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Scand J Work Environ Health. 2015 Sep 1;41(5):467-77. doi: 10.5271/sjweh.3513. Epub 2015 Jul 8.

Lung cancer among coal miners, ore miners and quarrymen: smoking-adjusted risk estimates from the synergy pooled analysis of case-control studies.

Author information

1
Institute for Prevention and Occupational Medicine of the German Social Accident Insurance, Institute of the Ruhr-Universität Bochum (IPA). Bürkle-de-la-Camp-Platz 1, 44789 Bochum, Germany. taeger@ipa-dguv.de.

Abstract

OBJECTIVES:

Working in mines and quarries has been associated with an elevated lung cancer risk but with inconsistent results for coal miners. This study aimed to estimate the smoking-adjusted lung cancer risk among coal miners and compare the risk pattern with lung cancer risks among ore miners and quarrymen.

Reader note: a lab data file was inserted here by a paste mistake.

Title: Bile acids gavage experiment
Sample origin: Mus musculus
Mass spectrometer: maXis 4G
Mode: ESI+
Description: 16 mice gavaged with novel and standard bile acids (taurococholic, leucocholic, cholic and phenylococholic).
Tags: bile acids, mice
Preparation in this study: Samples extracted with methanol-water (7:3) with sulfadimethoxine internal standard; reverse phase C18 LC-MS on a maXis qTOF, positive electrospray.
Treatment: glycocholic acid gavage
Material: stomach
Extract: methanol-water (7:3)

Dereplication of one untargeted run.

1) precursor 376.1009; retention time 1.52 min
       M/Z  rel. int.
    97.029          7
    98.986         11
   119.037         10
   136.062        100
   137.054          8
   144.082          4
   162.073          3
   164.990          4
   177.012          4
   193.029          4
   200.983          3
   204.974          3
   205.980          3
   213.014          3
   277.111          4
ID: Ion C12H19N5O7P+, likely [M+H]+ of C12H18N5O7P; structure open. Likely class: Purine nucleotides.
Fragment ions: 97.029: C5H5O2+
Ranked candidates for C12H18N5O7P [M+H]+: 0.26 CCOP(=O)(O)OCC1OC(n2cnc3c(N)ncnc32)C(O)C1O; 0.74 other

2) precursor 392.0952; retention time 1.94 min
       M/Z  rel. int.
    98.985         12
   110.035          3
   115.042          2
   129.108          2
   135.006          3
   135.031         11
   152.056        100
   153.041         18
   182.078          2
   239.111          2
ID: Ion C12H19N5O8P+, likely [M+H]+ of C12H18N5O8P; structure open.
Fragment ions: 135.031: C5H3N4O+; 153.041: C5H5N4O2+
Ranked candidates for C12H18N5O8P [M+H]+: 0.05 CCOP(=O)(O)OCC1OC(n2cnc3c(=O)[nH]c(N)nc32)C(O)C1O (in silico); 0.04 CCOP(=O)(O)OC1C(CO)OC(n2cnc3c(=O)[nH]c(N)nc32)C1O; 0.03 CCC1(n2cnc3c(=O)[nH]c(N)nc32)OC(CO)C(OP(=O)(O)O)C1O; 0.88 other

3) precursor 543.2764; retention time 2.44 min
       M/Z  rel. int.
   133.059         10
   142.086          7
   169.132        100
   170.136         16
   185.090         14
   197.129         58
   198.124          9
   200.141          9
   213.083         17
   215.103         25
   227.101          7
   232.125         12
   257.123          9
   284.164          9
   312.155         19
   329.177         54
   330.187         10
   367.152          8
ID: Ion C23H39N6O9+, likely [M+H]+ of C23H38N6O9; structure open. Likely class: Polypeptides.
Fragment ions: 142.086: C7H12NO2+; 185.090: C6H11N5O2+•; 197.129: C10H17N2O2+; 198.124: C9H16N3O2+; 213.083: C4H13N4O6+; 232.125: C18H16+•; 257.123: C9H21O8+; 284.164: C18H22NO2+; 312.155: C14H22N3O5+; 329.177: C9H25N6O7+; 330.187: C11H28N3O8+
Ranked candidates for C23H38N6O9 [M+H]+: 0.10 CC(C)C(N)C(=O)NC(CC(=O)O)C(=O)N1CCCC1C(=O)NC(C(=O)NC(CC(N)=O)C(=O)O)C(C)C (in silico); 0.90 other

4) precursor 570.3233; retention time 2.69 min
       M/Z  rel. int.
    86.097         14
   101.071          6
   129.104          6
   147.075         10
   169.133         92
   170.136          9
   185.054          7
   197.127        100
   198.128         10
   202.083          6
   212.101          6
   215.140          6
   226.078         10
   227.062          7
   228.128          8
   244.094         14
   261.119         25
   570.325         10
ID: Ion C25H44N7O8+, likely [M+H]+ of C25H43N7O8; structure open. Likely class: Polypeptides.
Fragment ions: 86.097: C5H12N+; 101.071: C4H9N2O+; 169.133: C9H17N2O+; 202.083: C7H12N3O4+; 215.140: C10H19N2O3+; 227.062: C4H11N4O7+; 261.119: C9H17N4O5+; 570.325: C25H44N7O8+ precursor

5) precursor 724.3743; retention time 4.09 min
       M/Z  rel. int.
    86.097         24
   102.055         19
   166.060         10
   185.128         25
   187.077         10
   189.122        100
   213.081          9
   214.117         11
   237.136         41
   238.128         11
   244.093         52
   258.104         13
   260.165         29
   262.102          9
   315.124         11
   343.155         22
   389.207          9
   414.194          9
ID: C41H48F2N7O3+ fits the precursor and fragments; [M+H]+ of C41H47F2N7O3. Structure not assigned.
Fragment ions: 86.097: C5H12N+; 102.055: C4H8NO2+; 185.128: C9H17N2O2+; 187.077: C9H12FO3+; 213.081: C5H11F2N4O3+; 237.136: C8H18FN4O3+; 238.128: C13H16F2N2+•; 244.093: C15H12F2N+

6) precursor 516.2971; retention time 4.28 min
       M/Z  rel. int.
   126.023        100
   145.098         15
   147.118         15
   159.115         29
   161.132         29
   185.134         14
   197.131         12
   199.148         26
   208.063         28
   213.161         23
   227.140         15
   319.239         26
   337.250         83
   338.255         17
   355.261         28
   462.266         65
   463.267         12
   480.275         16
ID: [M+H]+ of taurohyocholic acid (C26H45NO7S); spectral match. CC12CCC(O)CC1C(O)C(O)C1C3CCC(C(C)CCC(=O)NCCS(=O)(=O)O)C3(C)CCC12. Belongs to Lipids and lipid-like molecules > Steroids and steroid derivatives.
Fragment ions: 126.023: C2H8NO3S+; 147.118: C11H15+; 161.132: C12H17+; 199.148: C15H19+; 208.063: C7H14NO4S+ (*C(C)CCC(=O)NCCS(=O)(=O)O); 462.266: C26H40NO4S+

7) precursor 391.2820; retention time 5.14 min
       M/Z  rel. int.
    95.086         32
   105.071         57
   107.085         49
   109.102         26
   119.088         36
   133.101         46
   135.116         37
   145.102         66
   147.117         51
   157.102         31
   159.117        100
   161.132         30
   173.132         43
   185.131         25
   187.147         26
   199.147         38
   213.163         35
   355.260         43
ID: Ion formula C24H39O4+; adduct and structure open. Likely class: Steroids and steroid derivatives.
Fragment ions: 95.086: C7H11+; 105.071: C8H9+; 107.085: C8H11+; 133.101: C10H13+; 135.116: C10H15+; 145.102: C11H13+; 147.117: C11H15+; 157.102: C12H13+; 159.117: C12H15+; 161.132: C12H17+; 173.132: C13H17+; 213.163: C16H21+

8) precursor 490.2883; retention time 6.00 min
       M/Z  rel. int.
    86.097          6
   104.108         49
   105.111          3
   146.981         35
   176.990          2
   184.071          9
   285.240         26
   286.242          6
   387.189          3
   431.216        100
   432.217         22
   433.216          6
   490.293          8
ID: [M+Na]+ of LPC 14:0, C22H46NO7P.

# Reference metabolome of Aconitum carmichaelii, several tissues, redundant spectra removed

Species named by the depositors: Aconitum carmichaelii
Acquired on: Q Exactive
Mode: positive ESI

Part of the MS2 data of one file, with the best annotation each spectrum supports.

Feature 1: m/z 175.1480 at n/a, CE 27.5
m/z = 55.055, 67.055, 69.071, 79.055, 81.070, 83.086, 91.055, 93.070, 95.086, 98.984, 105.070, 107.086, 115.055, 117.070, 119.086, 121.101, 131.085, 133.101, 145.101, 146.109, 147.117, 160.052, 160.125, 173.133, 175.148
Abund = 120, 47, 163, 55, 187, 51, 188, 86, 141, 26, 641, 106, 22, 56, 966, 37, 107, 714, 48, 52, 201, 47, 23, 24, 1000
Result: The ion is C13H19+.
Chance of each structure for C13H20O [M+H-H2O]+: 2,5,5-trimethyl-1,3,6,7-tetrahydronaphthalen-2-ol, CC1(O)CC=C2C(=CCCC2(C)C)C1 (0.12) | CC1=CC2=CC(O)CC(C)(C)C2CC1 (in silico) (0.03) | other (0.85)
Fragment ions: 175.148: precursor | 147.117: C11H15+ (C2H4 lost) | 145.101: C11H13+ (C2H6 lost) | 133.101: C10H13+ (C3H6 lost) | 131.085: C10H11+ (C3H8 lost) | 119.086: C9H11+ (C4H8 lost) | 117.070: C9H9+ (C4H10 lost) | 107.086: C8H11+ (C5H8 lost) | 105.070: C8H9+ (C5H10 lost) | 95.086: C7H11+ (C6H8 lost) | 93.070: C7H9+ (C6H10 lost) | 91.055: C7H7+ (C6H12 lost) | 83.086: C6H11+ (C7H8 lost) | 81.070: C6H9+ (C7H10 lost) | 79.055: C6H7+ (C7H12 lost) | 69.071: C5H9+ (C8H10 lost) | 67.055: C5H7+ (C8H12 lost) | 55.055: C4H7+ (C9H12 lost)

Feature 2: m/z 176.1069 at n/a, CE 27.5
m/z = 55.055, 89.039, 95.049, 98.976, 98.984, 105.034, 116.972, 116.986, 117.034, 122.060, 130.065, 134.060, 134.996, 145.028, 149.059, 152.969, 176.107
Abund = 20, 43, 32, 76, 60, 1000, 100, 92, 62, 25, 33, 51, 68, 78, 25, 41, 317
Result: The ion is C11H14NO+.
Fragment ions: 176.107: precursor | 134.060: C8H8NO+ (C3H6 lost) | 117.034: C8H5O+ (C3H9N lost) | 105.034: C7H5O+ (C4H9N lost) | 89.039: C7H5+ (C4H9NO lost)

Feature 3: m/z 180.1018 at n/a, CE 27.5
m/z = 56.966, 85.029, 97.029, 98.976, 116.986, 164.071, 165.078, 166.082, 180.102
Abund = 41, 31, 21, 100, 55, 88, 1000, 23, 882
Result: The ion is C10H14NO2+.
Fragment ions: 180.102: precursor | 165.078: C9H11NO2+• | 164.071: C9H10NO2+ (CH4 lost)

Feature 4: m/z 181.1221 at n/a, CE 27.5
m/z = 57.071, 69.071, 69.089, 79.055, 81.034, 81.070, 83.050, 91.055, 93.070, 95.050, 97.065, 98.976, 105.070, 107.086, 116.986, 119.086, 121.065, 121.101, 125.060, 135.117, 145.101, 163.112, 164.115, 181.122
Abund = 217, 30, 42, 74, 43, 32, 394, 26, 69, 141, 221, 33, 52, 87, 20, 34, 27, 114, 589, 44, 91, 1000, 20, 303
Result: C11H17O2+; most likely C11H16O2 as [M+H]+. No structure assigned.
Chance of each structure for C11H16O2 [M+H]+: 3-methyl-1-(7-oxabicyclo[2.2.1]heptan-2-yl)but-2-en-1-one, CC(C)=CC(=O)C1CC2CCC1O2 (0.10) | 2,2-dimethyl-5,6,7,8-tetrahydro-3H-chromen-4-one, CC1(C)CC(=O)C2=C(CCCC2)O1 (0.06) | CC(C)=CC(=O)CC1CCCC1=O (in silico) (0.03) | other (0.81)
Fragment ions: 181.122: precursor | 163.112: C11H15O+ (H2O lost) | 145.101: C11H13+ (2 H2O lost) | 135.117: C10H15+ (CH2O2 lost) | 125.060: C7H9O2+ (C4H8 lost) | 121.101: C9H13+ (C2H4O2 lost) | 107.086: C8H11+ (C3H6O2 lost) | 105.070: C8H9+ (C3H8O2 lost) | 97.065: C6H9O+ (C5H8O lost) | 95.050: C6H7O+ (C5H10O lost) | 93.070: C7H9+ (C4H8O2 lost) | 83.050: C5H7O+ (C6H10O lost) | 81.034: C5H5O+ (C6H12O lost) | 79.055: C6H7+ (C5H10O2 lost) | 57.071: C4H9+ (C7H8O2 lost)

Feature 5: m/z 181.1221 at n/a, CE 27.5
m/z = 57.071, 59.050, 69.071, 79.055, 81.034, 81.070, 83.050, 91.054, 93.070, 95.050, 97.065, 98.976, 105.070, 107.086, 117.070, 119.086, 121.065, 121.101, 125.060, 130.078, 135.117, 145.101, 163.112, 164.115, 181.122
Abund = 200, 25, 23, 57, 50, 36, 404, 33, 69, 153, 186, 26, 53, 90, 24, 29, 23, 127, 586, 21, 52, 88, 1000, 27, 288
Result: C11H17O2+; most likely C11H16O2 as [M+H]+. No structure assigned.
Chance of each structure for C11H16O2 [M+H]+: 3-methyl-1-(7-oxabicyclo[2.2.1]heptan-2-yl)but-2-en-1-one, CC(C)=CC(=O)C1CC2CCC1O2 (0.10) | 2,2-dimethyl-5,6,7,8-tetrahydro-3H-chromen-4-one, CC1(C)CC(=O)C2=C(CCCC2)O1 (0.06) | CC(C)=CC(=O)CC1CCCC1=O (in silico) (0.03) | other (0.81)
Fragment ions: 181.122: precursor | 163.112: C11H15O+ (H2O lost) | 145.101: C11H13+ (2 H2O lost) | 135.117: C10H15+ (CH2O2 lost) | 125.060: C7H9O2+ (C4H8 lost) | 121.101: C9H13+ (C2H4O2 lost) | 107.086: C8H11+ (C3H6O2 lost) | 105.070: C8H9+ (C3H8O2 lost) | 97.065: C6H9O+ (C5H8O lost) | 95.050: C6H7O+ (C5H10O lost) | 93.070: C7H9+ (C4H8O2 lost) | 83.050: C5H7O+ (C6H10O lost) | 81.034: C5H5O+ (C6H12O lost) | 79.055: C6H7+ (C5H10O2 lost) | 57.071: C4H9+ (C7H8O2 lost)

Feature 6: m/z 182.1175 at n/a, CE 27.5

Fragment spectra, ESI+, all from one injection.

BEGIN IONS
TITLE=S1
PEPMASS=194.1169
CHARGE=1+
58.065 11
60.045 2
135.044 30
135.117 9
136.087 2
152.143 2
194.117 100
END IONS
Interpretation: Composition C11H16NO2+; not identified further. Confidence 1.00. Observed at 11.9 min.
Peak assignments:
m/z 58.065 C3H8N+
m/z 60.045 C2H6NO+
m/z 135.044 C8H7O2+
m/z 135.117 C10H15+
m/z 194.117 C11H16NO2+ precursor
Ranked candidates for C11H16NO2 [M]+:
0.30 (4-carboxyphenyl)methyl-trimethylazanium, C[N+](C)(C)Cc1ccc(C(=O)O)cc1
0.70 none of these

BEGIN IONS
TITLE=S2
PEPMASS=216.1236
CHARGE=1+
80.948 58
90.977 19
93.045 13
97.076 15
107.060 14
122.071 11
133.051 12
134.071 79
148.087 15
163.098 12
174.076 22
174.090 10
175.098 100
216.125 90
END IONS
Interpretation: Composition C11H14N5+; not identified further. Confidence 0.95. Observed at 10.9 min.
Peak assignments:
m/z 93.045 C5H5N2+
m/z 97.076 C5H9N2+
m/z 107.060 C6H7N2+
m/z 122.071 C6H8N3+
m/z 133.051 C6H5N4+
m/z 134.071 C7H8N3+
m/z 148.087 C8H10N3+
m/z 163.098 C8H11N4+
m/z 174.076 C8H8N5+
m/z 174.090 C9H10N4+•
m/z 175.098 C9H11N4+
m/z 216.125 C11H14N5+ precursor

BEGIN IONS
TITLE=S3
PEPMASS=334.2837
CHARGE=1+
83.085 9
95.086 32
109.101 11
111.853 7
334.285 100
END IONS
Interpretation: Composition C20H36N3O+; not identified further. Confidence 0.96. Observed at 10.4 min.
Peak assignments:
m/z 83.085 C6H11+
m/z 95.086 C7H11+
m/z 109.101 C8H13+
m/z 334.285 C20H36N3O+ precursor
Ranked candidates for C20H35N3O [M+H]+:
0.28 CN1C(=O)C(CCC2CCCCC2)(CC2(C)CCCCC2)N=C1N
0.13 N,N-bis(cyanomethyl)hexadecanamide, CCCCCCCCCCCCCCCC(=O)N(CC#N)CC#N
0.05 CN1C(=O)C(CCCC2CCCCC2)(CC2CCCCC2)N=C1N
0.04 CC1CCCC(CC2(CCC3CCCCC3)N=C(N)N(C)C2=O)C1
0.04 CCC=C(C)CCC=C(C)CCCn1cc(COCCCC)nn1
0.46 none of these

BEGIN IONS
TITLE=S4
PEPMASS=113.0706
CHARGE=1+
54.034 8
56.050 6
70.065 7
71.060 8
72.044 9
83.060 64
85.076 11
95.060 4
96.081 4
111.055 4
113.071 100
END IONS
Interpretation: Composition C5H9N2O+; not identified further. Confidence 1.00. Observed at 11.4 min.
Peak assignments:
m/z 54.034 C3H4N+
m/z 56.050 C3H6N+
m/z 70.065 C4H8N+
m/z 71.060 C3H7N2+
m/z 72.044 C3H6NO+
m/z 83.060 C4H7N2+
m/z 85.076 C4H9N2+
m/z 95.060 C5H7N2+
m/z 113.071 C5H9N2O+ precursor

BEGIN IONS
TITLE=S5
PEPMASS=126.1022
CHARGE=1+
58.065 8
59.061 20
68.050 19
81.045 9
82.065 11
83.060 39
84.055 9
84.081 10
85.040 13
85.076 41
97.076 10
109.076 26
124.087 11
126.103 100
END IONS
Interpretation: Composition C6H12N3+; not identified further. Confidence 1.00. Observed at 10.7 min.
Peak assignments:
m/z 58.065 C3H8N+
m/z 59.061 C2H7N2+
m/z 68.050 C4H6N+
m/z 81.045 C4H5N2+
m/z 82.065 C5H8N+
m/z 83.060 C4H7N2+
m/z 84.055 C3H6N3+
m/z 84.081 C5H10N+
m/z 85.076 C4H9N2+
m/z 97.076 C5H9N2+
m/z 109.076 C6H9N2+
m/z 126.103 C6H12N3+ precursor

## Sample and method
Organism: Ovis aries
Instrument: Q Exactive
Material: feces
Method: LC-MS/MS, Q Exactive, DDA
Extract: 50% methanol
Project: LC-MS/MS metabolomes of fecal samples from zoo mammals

METHODS:

We estimated lung cancer risks of coal and ore miners and quarrymen among 14 251 lung cancer cases and 17 267 controls from the SYNERGY pooled case-control study, controlling for smoking and employment in other at-risk occupations.

RESULTS:

Ever working as miner or quarryman (690 cases, 436 controls) was associated with an elevated odds ratio (OR) of 1.55 [95% confidence interval (95% CI) 1.34-1.79] for lung cancer. Ore miners (53 cases, 24 controls) had a higher OR (2.34, 95% CI 1.36-4.03) than quarrymen (67 cases, 39 controls; OR 1.92, 95% CI 1.21-3.05) and coal miners (442 cases, 297 controls; OR 1.40, 95% CI 1.18-1.67), but CI overlapped. We did not observe trends by duration of exposure or time since last exposure.

CONCLUSIONS:

This pooled analysis of population-based studies demonstrated an excess lung cancer risk among miners and quarrymen that remained increased after adjustment for detailed smoking history and working in other at-risk occupations. The increase in risk among coal miners were less pronounced than for ore miners or quarrymen.

PMID:
26153779
DOI:
10.5271/sjweh.3513
[Indexed for MEDLINE]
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